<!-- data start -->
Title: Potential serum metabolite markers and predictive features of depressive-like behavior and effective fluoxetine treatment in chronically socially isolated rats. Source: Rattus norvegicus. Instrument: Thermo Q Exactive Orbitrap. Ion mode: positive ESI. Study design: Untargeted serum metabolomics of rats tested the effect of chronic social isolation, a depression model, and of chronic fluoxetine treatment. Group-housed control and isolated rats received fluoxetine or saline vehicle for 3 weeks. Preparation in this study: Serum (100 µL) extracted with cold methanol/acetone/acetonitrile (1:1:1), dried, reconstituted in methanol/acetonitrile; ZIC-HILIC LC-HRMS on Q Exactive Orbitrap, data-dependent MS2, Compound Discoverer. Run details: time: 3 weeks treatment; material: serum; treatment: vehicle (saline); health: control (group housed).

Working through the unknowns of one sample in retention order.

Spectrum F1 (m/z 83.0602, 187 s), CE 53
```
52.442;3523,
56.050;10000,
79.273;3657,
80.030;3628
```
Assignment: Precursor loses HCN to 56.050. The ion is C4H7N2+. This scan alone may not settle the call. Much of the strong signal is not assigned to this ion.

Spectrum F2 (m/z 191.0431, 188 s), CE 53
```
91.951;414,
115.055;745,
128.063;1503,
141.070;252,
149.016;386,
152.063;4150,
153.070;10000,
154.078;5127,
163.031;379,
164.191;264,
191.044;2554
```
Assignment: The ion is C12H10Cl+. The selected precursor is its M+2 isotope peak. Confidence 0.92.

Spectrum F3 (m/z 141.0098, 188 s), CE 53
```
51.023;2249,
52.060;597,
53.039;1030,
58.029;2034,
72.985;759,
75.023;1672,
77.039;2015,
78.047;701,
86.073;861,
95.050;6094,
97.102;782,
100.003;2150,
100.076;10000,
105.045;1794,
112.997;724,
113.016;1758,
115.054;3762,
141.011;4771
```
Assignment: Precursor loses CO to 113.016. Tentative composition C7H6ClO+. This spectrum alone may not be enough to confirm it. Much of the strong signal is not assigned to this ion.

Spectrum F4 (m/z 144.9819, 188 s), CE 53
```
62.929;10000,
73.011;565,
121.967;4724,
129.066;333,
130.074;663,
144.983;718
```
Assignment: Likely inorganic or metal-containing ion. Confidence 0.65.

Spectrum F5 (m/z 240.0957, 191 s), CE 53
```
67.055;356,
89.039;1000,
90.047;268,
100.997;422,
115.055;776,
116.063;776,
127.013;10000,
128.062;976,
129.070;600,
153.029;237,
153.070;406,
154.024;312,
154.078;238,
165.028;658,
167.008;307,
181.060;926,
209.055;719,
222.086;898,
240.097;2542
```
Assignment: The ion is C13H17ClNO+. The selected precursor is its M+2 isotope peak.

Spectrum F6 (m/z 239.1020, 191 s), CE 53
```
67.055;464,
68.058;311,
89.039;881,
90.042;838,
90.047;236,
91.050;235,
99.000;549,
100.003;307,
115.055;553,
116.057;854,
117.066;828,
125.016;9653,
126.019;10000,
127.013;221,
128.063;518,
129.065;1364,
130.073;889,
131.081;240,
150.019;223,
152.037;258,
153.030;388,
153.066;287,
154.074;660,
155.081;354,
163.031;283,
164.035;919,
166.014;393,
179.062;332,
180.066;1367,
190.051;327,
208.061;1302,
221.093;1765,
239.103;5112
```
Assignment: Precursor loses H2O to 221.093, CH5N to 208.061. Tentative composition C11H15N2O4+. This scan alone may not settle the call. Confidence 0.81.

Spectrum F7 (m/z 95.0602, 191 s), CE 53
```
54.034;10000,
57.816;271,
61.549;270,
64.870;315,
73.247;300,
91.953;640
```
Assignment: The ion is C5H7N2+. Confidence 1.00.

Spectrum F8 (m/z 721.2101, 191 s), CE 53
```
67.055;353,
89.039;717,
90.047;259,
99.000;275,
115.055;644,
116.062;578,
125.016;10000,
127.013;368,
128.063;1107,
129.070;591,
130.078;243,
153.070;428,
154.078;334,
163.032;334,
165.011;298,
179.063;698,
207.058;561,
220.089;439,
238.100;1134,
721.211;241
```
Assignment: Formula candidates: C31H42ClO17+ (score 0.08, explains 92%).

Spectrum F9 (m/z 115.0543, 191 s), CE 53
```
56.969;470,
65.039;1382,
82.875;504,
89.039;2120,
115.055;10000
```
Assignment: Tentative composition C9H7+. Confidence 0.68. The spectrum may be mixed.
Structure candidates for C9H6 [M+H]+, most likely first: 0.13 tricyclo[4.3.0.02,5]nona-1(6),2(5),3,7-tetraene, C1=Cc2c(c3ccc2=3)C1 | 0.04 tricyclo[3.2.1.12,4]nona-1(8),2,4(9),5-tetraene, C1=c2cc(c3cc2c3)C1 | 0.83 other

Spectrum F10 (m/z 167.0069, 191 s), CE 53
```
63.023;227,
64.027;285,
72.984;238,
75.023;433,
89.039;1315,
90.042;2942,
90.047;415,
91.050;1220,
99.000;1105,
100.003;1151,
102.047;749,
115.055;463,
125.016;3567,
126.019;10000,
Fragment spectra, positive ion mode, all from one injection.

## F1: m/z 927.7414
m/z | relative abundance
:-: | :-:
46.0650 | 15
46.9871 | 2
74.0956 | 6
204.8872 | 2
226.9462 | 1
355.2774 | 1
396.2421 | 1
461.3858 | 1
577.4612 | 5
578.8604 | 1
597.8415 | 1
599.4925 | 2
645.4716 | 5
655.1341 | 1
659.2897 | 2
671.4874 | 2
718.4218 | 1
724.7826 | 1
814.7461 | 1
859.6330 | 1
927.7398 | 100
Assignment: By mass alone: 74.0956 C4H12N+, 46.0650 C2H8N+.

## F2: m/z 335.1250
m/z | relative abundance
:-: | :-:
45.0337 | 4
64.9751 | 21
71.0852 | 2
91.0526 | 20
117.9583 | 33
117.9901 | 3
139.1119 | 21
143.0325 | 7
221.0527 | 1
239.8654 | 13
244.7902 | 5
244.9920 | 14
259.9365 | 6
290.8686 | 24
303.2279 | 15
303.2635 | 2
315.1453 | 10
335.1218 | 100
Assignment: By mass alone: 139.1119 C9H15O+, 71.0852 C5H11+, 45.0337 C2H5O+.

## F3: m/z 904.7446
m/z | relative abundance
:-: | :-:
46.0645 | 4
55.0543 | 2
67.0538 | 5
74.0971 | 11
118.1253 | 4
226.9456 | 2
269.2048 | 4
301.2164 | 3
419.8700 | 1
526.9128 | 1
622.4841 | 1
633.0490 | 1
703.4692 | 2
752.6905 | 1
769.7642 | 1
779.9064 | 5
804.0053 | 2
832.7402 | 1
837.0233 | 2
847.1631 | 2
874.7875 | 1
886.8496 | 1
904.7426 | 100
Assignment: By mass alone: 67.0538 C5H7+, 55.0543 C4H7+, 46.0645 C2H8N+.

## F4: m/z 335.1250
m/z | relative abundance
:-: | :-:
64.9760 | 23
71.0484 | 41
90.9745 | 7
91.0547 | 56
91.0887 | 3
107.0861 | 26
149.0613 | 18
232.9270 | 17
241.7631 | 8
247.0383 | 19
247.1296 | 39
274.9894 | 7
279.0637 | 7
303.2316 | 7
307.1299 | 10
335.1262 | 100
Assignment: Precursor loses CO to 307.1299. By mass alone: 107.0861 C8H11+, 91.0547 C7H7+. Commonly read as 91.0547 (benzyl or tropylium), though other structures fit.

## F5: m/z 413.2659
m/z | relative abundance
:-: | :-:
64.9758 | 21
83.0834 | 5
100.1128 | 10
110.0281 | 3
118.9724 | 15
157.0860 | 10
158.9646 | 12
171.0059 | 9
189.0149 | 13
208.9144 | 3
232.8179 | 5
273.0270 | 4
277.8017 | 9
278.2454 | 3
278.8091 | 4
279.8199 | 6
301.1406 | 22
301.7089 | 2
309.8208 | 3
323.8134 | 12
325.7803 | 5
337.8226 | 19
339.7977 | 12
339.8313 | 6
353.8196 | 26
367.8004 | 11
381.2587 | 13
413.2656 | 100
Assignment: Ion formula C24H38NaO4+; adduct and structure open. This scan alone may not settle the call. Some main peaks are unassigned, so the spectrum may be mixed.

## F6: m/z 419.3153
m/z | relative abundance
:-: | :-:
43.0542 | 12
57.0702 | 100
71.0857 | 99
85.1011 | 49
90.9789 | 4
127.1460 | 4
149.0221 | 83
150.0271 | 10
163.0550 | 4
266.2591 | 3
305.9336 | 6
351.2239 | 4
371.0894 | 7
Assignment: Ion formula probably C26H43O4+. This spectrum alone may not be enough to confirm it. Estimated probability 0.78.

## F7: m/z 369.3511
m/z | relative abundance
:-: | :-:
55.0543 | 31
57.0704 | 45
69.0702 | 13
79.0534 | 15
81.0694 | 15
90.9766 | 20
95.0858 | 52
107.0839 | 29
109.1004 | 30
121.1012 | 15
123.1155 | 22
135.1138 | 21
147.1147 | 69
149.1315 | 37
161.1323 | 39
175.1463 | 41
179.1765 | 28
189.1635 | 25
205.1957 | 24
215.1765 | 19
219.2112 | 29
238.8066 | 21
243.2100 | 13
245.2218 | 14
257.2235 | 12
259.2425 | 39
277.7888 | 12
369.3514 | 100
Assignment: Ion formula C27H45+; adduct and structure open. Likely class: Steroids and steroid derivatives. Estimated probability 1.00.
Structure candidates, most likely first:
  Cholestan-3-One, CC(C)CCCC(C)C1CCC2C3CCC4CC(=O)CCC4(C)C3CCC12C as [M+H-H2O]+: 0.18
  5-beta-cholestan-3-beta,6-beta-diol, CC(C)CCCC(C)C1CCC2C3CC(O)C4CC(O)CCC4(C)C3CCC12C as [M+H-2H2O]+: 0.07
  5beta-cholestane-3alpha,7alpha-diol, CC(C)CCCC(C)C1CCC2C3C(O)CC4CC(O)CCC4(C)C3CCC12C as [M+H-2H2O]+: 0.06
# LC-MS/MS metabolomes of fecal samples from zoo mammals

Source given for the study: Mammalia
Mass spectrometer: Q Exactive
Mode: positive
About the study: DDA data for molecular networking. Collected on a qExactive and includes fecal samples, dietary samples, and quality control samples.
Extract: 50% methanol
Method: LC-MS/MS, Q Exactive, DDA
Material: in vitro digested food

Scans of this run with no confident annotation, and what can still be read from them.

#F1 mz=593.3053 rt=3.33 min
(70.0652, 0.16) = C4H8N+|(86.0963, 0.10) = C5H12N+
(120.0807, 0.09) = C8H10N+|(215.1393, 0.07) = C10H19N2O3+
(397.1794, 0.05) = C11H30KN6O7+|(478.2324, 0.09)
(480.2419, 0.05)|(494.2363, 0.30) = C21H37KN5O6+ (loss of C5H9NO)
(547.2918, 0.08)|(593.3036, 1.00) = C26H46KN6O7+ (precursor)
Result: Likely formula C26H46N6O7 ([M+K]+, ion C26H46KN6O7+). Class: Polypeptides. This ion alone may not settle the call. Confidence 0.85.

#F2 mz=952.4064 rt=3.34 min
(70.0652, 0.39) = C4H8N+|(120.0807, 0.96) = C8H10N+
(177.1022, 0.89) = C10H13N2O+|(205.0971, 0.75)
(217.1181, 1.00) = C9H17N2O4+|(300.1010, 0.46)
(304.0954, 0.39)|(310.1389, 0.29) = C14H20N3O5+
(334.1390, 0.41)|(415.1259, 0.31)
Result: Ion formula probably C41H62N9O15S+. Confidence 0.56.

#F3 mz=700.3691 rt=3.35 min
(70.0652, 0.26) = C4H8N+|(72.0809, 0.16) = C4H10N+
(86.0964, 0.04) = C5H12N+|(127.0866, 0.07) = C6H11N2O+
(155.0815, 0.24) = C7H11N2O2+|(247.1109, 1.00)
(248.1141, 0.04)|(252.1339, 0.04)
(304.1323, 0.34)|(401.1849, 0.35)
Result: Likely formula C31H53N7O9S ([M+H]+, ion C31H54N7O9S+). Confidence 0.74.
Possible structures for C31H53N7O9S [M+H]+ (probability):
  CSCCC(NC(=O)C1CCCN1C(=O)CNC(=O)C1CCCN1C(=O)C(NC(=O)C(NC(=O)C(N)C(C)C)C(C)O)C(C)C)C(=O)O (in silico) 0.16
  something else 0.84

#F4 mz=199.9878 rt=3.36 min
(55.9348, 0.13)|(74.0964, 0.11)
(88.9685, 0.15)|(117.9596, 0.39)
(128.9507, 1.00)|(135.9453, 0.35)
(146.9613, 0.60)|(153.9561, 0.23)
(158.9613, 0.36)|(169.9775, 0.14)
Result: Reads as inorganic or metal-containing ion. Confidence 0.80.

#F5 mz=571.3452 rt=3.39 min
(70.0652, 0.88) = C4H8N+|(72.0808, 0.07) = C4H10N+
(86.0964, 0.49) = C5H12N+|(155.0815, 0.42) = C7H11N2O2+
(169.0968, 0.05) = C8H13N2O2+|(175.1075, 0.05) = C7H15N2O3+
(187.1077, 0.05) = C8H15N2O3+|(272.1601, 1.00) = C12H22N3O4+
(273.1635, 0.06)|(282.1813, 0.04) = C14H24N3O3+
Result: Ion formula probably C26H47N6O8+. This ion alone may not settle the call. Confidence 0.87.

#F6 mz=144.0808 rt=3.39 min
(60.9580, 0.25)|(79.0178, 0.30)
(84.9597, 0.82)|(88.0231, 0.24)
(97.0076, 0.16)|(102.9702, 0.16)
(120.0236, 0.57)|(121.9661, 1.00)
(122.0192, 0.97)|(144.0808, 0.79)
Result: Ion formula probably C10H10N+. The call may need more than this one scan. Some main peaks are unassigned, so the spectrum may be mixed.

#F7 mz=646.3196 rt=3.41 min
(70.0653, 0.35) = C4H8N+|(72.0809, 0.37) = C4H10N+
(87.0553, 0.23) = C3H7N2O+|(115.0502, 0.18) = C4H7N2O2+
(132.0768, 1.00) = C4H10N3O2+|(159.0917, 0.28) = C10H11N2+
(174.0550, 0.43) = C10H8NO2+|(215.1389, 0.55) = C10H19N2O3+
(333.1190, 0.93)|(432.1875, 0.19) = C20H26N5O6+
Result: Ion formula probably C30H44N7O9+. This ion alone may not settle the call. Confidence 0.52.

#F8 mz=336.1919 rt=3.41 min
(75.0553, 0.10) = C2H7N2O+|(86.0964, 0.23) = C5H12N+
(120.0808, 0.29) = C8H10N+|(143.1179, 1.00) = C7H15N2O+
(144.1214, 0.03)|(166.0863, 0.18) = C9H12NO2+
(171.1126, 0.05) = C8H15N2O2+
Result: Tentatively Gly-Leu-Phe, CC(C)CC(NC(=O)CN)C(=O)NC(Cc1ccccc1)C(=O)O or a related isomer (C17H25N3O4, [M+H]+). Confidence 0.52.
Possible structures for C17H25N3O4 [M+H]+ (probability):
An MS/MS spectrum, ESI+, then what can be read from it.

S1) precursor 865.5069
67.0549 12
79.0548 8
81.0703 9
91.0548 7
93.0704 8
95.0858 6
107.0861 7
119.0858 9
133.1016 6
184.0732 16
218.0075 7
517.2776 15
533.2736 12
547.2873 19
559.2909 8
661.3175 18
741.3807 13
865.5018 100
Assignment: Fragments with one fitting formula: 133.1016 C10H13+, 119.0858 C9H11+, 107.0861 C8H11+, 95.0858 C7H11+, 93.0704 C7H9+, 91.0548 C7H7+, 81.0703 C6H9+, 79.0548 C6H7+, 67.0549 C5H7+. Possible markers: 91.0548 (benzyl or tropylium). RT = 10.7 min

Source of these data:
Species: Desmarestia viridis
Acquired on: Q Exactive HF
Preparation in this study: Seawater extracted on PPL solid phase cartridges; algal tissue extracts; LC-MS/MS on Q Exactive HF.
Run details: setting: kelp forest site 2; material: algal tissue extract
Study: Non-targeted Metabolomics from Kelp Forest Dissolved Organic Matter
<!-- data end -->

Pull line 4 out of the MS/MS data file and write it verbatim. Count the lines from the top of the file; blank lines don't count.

```